William Conrad yearned to do nothing
The Cannon star just wanted to sit still.
"I have no desire to produce or direct again. And, frankly, I'm not sure I have a desire to do anything else."
Those are William Conrad's words in a 1973 interview with the Ventura County Star. The actor was then in the middle of production with his detective series Cannon, a CBS show produced by Quinn Martin.
While the demands of leading a series are certainly taxing, the article overlooks just how much time and effort William Conrad put into his career to get that far in the first place. After all, Cannon came as the culmination of more than three decades of hard work. Conrad didn't just show up on set, he put a life into building the résumé that would land him that job.
"I'm nearly 53 years old. I've been working since I was 16. And after all those years driving myself, I've just reached the point where my motor is stuck in low gear," said Conrad.
He was, at that point, a veteran of radio, film, and television. It was his deep, heavy-sounding voice that first characterized Gunsmoke's Marshall Matt Dillon, as Conrad was the mouthpiece for the hero in the original CBS radio program.
It wasn't just Gunsmoke that benefited from Conrad's warm yet authoritative voice; in his 50+ credits prior to Cannon, William Conrad was the "Narrator" fifteen times. So, by the time Cannon reached audiences' television sets, Conrad had been in demand for a long time.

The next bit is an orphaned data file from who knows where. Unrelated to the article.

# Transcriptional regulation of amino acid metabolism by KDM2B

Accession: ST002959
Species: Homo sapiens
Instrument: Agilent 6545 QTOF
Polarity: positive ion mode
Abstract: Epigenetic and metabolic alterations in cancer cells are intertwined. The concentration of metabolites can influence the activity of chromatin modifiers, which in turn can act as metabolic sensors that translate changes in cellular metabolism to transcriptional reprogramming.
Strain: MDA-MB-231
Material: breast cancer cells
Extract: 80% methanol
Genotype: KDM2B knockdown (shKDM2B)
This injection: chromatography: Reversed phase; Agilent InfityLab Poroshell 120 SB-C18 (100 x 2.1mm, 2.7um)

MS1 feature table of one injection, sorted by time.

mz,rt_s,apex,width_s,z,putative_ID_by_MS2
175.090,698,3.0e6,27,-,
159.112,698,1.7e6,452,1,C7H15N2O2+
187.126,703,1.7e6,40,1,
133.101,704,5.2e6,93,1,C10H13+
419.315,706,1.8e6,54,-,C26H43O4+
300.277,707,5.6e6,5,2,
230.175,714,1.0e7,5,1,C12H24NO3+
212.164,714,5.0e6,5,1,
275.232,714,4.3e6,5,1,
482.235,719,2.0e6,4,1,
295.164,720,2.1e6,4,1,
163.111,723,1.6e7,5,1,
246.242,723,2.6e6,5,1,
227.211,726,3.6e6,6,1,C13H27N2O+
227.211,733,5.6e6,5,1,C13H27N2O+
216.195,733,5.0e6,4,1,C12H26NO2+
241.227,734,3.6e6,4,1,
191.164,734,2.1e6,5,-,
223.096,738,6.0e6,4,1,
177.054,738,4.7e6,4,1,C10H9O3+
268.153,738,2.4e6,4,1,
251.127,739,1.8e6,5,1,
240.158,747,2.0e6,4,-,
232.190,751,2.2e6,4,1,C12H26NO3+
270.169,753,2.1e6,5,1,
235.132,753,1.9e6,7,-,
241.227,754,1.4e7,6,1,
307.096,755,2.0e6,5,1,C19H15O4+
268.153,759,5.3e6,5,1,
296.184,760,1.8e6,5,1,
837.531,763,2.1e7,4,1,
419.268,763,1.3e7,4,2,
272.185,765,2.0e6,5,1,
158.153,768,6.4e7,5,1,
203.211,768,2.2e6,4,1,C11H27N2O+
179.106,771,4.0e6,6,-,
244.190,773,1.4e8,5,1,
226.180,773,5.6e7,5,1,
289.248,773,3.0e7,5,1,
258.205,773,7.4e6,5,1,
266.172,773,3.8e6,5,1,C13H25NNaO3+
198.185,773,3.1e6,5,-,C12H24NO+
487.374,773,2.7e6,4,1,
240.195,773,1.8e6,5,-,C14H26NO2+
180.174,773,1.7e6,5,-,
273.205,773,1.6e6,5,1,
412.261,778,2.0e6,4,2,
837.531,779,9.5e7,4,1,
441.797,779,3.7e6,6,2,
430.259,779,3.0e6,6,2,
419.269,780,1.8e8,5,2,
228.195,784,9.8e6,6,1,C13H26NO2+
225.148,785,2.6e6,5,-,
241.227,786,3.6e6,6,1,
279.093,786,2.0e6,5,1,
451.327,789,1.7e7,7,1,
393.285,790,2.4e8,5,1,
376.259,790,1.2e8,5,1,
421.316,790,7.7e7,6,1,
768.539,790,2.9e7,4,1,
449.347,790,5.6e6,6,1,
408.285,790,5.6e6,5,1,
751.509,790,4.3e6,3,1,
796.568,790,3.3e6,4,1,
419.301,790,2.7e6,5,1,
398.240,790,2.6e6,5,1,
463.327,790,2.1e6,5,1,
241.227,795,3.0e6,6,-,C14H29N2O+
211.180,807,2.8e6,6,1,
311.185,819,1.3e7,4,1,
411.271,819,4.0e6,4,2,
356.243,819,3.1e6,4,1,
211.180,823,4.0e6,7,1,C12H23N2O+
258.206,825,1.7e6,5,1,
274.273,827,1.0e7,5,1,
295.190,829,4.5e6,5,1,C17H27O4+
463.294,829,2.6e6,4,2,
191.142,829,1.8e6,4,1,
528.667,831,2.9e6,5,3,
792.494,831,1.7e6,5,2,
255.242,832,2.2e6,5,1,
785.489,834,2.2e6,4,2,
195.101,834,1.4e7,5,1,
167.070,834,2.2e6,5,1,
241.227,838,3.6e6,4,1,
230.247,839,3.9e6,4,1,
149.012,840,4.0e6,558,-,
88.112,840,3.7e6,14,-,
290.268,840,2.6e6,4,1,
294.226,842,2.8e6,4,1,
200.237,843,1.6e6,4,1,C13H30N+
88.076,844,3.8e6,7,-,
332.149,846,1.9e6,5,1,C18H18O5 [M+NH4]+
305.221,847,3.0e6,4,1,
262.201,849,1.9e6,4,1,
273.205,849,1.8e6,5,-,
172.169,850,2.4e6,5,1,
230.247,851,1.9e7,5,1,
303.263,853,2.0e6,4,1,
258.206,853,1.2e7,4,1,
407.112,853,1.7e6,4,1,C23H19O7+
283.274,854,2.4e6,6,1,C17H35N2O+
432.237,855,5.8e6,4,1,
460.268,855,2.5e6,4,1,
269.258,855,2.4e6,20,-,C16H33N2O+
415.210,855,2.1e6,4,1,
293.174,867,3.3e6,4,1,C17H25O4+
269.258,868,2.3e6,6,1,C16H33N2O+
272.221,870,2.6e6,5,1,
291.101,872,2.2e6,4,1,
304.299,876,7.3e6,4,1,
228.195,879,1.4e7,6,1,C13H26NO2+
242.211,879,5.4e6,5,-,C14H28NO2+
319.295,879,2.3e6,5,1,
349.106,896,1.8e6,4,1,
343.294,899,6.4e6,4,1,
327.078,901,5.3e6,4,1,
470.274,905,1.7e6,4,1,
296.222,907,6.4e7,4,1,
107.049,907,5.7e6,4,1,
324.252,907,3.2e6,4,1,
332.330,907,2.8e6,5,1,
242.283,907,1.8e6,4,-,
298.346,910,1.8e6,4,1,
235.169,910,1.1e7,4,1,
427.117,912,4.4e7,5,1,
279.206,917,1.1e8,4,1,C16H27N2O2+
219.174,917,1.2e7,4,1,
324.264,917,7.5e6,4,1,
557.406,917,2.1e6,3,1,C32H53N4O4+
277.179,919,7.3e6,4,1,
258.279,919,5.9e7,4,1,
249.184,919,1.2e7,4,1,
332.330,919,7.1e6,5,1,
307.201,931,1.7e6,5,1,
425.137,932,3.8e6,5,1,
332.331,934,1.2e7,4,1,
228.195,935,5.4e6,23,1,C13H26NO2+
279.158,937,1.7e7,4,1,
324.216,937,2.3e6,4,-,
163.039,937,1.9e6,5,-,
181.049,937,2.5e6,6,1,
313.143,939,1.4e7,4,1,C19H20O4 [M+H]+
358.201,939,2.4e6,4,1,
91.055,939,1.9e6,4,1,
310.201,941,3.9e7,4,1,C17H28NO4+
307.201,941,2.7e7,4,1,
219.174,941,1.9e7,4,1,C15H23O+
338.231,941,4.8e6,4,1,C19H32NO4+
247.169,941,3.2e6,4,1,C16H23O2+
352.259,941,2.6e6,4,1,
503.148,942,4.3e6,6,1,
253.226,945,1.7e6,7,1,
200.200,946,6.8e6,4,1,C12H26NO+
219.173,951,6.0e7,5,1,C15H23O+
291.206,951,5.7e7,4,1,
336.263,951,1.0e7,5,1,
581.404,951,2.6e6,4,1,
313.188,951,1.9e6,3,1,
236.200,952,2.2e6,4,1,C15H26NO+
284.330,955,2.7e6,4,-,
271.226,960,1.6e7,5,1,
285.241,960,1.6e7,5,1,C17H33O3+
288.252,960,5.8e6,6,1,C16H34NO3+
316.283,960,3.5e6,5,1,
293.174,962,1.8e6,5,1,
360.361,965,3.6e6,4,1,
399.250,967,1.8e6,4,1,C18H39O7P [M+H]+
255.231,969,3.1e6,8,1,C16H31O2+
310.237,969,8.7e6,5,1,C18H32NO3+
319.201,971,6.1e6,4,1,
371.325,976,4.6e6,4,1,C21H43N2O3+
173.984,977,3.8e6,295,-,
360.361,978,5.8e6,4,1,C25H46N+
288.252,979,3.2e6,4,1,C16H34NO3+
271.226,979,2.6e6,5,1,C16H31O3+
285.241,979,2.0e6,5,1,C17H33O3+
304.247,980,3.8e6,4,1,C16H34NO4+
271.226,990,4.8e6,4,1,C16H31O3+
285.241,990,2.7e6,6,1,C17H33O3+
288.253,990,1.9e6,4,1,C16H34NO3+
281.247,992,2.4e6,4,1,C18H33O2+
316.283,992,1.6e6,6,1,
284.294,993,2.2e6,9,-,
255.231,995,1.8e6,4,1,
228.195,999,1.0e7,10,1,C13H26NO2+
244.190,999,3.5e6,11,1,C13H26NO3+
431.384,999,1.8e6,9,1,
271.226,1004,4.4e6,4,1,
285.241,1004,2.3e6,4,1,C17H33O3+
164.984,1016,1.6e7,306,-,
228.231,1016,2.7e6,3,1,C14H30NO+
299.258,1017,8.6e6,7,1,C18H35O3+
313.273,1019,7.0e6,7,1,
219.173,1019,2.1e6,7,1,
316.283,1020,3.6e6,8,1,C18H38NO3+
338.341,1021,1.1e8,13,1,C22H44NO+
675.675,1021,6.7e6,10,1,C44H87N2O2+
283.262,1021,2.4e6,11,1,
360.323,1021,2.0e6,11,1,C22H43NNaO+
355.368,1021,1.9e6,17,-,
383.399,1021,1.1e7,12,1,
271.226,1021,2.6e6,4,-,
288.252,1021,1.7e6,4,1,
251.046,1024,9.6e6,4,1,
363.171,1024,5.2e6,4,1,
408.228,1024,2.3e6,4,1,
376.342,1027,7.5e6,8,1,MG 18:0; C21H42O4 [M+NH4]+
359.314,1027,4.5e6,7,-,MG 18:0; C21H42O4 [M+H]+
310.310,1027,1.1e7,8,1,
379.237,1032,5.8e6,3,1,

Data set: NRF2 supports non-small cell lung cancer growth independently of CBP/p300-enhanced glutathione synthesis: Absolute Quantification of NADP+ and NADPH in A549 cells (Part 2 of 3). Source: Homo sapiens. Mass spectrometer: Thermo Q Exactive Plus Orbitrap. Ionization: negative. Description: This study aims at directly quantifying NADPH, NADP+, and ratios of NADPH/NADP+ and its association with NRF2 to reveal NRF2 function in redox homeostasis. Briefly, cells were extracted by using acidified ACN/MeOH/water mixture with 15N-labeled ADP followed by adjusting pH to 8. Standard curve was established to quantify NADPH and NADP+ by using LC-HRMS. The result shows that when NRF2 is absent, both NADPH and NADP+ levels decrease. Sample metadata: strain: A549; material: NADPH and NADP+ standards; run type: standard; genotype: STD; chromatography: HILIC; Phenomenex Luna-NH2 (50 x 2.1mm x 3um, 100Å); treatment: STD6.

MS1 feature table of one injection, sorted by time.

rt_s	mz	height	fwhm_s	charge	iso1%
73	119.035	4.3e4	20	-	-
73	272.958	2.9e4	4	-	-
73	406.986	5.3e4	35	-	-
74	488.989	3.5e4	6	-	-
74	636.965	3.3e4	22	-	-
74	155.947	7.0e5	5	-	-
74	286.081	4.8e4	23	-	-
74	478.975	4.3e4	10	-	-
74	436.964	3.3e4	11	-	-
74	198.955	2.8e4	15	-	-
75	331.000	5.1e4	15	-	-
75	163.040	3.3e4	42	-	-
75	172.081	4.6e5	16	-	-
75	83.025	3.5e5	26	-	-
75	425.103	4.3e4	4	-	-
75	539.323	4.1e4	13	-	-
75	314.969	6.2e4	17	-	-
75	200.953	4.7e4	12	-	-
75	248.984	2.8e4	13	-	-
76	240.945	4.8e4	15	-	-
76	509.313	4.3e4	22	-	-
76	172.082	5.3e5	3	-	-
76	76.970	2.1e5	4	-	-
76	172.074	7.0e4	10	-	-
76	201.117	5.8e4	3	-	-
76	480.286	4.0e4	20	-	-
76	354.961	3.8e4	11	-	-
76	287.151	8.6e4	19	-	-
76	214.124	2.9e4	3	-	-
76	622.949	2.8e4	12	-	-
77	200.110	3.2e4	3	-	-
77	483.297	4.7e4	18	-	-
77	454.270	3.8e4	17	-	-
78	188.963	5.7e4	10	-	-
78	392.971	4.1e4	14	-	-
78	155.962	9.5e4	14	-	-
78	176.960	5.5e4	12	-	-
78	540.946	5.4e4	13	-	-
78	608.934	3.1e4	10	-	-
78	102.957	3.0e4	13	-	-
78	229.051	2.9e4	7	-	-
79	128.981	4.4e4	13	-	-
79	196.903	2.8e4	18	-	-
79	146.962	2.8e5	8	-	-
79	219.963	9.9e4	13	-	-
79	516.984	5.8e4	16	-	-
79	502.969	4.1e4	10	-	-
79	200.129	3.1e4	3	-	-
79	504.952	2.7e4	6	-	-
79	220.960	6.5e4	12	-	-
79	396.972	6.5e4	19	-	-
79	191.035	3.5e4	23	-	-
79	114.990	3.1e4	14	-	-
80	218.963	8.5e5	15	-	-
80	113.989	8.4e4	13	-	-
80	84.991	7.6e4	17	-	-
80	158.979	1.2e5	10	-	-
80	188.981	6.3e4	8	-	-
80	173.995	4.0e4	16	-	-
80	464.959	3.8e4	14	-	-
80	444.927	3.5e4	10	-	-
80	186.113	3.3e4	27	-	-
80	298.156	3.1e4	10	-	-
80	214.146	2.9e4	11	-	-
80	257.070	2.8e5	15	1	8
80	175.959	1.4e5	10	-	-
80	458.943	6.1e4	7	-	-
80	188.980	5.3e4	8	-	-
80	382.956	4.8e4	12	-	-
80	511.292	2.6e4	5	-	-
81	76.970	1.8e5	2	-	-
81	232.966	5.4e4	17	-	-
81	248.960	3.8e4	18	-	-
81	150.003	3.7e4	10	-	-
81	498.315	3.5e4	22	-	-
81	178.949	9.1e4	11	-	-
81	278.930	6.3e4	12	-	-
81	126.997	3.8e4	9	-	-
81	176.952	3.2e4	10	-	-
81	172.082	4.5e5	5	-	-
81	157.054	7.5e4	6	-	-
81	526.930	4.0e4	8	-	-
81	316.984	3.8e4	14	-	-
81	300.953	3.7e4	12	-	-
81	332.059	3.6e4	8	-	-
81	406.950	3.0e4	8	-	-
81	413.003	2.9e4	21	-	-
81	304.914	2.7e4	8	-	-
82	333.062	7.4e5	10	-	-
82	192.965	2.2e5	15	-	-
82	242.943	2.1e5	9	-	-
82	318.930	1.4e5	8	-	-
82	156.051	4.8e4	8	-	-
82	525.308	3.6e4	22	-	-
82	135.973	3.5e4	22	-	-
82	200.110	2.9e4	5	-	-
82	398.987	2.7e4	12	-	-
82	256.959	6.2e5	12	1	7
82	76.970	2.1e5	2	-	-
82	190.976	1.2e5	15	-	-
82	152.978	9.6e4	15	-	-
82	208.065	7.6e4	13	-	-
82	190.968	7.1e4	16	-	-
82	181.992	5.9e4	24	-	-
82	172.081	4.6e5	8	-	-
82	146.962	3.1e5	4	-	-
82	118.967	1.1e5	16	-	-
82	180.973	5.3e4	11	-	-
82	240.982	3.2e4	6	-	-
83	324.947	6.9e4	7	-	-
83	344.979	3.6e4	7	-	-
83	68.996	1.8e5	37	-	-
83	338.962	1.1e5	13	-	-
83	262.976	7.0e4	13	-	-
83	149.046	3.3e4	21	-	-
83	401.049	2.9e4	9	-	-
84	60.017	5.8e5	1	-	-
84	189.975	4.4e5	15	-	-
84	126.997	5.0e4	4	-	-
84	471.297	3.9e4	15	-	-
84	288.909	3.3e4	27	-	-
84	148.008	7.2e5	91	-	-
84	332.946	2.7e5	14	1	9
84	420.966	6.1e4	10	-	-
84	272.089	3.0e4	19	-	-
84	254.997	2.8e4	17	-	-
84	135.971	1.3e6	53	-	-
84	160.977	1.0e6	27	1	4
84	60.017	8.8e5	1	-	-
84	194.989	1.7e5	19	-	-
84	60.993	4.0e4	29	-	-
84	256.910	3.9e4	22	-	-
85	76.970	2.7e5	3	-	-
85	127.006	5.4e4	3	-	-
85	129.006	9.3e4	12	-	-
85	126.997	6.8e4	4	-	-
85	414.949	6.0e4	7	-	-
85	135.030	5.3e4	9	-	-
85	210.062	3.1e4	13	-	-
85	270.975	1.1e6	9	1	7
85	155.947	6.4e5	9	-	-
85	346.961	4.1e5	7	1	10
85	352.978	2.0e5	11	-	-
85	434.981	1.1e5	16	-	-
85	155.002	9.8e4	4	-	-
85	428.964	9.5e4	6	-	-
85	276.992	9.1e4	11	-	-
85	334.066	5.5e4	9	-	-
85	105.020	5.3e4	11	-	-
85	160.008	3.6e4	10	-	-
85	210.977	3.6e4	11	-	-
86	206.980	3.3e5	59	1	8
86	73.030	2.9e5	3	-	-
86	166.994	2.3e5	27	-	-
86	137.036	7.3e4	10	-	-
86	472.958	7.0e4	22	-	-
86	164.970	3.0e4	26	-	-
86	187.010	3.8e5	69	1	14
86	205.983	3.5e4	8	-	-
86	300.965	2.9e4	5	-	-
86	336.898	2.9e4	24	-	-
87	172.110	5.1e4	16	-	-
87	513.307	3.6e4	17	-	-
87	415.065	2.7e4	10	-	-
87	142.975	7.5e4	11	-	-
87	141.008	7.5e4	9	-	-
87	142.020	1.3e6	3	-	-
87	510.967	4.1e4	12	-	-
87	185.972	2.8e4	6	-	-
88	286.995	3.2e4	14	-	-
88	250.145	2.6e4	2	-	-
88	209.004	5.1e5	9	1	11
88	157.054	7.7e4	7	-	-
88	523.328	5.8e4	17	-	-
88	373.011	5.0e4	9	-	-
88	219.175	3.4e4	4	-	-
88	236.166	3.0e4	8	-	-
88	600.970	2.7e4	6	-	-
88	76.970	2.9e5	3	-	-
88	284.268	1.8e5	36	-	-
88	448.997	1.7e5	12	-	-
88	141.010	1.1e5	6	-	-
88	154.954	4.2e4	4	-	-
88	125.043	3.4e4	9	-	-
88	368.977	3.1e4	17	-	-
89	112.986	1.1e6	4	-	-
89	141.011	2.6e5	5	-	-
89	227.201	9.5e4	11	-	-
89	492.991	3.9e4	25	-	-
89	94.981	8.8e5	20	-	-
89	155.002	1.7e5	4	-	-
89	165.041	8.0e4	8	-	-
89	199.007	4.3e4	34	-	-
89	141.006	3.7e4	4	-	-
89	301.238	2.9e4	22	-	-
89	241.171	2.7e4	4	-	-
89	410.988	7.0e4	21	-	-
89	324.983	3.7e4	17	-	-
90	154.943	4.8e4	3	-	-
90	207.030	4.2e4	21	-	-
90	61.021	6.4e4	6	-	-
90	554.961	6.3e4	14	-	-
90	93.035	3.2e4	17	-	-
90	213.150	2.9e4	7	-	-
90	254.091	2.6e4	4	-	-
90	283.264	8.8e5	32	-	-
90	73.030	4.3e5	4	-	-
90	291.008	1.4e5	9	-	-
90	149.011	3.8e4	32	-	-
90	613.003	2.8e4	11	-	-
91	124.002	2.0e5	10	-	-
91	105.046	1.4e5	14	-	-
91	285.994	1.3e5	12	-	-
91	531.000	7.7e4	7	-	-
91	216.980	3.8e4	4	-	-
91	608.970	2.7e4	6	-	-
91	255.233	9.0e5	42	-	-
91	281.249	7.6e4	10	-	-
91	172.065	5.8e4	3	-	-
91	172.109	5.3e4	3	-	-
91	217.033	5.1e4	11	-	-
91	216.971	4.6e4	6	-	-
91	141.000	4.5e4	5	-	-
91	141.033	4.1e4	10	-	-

"After Cannon goes off the air, I'd like to discover what it means just to go off and do nothing with my life," said Conrad.
He was told around that same time that Cannon's sizable audience could carry the series for many, many years. CBS informed Conrad that the series could very well continue for as long as he chose to remain the star. That was a tricky situation, though, for an actor who wanted to just stay still. Gunsmoke was, at the time, the gold standard for a long-lasting television series. But, Conrad had very little interest in staying aboard Cannon for quite that long.
"Hell, in 17 years I'd be crawling after the bad guys instead of chasing them," he said. "The rule of thumb in this business is supposed to be that after five years with a series, a lead is financially independent for life. I hope so. Because we're going into our third season -- which means I'll only have to work for two or three more years before the windfall should be mine."